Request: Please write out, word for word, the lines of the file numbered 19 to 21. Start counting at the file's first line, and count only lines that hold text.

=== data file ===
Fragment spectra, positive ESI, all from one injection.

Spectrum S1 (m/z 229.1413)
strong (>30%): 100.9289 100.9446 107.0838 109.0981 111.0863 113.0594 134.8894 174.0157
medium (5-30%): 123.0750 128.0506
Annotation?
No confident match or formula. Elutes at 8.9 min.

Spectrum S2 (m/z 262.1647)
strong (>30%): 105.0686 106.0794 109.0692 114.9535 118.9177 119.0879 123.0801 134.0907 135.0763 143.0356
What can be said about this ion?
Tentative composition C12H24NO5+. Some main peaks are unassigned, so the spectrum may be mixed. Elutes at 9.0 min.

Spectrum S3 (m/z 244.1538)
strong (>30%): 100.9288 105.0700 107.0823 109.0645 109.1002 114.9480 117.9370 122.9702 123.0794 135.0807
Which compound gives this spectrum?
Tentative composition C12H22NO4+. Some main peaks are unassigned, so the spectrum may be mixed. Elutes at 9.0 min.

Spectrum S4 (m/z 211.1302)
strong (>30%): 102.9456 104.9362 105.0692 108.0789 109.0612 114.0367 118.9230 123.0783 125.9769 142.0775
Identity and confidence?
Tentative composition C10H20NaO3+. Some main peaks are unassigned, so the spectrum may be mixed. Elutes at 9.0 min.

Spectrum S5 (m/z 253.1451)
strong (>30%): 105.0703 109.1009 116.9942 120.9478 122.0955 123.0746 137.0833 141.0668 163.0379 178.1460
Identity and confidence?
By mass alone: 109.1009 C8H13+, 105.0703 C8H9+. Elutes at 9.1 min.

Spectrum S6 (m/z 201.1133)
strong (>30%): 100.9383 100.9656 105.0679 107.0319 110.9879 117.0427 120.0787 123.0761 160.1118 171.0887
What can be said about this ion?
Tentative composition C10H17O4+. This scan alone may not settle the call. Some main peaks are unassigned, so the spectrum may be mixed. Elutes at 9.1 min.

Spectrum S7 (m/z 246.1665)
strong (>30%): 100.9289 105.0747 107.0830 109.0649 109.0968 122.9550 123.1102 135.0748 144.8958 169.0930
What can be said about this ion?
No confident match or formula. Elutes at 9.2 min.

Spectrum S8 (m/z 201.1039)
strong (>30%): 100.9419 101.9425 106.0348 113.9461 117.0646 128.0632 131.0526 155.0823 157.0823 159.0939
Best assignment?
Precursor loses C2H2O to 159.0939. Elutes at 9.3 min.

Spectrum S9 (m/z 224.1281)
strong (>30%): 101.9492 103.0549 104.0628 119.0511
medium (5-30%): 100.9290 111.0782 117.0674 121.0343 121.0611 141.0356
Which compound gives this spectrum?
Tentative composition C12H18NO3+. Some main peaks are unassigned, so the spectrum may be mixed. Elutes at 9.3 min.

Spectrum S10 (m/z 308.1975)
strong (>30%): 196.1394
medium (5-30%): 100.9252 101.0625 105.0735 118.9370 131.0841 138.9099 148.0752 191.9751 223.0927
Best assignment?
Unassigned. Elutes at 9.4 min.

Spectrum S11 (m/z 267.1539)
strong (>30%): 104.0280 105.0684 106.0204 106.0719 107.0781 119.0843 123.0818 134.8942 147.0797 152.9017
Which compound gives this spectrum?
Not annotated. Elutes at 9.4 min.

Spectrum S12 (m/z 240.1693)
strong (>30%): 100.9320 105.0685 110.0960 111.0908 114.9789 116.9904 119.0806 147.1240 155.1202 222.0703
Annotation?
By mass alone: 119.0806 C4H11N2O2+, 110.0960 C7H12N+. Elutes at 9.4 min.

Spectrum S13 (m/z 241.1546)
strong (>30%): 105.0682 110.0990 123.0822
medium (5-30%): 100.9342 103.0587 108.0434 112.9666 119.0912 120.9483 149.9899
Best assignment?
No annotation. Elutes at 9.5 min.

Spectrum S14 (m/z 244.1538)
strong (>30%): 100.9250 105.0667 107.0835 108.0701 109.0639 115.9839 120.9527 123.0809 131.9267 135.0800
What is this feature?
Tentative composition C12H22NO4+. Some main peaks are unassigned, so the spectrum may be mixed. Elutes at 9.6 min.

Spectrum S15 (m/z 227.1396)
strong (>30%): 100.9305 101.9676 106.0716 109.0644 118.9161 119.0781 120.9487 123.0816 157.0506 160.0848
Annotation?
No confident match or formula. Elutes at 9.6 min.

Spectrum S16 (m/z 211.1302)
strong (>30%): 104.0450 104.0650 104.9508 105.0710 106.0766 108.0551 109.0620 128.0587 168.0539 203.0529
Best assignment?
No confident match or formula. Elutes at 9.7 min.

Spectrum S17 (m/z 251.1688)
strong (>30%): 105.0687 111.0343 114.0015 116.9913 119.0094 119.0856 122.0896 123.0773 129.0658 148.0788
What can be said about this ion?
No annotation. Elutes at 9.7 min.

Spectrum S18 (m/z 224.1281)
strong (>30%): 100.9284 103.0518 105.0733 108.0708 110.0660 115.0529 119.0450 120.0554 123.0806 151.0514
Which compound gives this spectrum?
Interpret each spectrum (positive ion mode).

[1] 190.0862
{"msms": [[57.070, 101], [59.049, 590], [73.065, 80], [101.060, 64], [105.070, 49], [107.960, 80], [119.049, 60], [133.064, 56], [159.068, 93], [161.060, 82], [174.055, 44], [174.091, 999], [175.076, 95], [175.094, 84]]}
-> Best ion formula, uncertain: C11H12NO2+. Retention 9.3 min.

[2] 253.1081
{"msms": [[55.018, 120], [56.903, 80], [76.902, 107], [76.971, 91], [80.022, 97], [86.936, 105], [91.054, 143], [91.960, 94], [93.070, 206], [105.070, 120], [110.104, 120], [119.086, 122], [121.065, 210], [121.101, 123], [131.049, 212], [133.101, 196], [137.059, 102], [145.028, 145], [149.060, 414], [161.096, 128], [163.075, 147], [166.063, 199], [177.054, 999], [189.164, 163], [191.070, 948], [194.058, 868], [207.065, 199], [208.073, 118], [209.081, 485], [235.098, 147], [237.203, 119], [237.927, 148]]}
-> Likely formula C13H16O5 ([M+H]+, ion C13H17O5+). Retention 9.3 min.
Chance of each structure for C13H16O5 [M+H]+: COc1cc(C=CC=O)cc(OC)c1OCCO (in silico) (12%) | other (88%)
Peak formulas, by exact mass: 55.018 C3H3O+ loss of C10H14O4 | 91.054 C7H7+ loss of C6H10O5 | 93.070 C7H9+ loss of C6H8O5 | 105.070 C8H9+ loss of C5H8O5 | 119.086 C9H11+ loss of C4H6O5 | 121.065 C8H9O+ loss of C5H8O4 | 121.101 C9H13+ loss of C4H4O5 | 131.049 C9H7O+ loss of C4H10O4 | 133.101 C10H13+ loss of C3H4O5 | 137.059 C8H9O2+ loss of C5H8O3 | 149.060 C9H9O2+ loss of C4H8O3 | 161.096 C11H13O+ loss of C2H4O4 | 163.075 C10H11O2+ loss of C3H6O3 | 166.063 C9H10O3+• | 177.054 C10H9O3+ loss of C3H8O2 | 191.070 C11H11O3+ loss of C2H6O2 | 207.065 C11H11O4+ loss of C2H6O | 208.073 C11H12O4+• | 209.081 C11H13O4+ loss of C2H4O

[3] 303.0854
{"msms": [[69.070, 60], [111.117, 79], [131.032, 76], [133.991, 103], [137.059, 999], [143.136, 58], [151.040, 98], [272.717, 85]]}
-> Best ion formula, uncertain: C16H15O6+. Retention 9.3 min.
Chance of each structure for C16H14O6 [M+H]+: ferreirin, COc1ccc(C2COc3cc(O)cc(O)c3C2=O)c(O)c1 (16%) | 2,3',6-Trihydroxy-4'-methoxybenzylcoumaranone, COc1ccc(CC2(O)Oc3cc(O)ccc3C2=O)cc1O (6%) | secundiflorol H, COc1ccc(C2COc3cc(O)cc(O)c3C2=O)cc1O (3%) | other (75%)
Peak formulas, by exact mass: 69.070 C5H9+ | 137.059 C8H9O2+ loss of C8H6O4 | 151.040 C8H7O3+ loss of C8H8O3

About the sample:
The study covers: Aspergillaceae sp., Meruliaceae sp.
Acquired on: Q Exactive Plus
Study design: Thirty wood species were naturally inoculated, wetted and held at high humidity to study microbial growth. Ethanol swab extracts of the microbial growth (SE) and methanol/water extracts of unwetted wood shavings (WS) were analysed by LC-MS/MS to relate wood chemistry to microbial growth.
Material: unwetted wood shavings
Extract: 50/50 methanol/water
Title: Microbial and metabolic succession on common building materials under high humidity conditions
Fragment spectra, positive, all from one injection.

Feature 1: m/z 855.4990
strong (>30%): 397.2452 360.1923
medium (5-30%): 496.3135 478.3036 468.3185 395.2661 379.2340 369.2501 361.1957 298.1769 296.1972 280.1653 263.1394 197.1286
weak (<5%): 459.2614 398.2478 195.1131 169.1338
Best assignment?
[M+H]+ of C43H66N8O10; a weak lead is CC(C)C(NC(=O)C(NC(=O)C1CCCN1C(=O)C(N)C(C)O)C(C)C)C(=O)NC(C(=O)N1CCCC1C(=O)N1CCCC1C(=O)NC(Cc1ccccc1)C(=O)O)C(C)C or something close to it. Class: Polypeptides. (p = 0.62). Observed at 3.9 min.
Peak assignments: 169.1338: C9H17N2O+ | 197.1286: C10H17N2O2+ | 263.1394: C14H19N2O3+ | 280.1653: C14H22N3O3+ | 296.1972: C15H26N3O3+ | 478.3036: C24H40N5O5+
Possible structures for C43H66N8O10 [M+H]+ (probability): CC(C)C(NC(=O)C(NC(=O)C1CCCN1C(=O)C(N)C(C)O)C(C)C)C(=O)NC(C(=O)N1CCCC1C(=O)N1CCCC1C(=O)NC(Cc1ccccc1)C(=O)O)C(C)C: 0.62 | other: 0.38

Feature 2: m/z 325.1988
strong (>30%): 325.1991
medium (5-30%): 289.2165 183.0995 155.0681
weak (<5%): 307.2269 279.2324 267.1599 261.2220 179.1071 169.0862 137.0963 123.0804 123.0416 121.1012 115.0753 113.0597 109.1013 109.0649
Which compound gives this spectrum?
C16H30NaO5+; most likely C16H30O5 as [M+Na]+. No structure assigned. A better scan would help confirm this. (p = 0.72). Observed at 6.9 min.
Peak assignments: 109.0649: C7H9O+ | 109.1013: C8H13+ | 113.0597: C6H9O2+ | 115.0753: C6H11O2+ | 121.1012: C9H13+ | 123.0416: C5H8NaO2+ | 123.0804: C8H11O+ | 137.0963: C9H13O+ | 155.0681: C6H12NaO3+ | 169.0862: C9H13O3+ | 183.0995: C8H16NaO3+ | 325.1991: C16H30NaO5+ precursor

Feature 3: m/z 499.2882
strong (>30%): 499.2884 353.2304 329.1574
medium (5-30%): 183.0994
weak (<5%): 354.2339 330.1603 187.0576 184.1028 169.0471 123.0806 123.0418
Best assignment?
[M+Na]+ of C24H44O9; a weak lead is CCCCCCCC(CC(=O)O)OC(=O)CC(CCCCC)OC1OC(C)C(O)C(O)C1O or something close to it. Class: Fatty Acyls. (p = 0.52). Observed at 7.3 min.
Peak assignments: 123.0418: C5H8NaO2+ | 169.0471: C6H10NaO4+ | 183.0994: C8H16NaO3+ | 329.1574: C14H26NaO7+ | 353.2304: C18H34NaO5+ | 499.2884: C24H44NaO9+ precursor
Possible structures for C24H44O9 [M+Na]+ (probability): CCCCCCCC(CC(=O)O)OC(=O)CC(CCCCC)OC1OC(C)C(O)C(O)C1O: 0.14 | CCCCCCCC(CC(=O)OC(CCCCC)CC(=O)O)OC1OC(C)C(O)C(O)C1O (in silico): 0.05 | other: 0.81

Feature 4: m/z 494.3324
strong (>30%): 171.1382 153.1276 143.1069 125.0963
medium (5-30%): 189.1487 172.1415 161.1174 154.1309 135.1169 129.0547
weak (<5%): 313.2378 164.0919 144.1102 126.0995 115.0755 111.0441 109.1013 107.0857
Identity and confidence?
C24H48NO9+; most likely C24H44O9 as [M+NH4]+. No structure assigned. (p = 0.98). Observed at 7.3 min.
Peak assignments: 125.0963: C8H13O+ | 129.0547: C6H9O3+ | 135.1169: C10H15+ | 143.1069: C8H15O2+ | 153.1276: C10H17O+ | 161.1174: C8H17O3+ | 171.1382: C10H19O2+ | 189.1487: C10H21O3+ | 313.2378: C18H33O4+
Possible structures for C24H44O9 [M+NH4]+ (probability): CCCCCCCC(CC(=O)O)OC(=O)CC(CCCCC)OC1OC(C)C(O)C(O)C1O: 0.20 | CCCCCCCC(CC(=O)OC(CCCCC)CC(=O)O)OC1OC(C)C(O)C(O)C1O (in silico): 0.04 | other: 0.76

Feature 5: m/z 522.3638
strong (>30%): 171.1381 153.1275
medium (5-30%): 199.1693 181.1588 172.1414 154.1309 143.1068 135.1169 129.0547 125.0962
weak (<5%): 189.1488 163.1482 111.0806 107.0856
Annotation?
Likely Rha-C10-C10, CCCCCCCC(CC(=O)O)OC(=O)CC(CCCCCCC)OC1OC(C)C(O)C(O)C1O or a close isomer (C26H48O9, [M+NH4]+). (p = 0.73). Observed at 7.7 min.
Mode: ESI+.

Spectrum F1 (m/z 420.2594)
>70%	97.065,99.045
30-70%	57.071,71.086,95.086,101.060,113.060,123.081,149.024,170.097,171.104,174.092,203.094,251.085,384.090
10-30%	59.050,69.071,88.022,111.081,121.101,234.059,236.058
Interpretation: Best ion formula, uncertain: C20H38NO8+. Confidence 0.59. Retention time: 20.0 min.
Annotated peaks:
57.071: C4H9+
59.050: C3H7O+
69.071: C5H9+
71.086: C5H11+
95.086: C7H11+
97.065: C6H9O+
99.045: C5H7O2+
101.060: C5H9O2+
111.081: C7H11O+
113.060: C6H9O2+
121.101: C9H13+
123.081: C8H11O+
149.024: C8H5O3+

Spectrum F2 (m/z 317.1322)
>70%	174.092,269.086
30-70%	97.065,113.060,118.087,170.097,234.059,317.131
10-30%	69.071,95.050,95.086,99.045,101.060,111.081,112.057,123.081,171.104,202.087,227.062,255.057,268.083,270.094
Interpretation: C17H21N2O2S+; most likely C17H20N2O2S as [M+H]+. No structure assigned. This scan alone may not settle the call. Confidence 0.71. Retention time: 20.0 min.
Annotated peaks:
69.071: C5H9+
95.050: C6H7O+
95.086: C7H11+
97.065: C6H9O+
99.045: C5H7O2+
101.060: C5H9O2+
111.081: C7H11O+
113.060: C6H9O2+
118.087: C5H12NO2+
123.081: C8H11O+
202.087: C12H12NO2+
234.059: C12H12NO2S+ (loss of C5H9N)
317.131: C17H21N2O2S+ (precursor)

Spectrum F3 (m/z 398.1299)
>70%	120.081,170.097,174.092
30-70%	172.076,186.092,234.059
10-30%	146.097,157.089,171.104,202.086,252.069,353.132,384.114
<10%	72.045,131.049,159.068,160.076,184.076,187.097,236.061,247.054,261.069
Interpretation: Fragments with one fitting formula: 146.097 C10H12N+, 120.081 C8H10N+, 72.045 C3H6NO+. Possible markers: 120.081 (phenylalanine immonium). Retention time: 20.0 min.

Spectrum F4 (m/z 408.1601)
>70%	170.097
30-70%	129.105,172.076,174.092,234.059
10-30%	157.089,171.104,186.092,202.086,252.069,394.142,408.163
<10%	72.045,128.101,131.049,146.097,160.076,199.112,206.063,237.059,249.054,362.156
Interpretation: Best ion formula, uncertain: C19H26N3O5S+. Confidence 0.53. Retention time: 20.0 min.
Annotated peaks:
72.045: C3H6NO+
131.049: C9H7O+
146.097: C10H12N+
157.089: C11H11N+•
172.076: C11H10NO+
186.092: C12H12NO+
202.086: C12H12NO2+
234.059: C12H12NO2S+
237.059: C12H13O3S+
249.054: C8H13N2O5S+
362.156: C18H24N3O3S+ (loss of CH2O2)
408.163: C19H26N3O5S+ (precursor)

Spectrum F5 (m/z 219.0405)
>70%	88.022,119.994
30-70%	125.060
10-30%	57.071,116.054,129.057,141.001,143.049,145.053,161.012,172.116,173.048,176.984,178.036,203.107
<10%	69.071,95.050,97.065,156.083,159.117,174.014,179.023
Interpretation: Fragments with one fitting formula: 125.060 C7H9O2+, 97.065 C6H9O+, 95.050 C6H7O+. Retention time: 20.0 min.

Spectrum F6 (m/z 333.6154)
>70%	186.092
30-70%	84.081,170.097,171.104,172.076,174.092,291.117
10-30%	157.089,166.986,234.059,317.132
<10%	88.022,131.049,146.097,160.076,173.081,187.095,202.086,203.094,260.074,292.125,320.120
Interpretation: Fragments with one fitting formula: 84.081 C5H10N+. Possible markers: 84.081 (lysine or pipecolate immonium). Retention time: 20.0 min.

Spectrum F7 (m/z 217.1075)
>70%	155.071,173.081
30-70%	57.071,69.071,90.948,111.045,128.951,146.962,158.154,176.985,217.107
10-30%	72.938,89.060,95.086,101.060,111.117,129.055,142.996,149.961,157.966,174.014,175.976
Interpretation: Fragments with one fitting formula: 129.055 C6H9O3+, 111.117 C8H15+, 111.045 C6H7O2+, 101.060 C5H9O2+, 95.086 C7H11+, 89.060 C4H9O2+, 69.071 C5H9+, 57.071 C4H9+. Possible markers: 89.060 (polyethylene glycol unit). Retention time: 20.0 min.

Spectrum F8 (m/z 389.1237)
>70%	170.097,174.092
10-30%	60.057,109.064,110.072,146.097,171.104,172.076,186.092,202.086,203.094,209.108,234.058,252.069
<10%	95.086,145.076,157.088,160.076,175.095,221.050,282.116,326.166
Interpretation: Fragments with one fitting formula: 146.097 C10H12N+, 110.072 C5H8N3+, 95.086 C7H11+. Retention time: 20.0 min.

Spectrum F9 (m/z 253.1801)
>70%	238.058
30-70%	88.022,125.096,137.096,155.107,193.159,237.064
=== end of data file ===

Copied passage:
Spectrum S5 (m/z 253.1451)
strong (>30%): 105.0703 109.1009 116.9942 120.9478 122.0955 123.0746 137.0833 141.0668 163.0379 178.1460
Identity and confidence?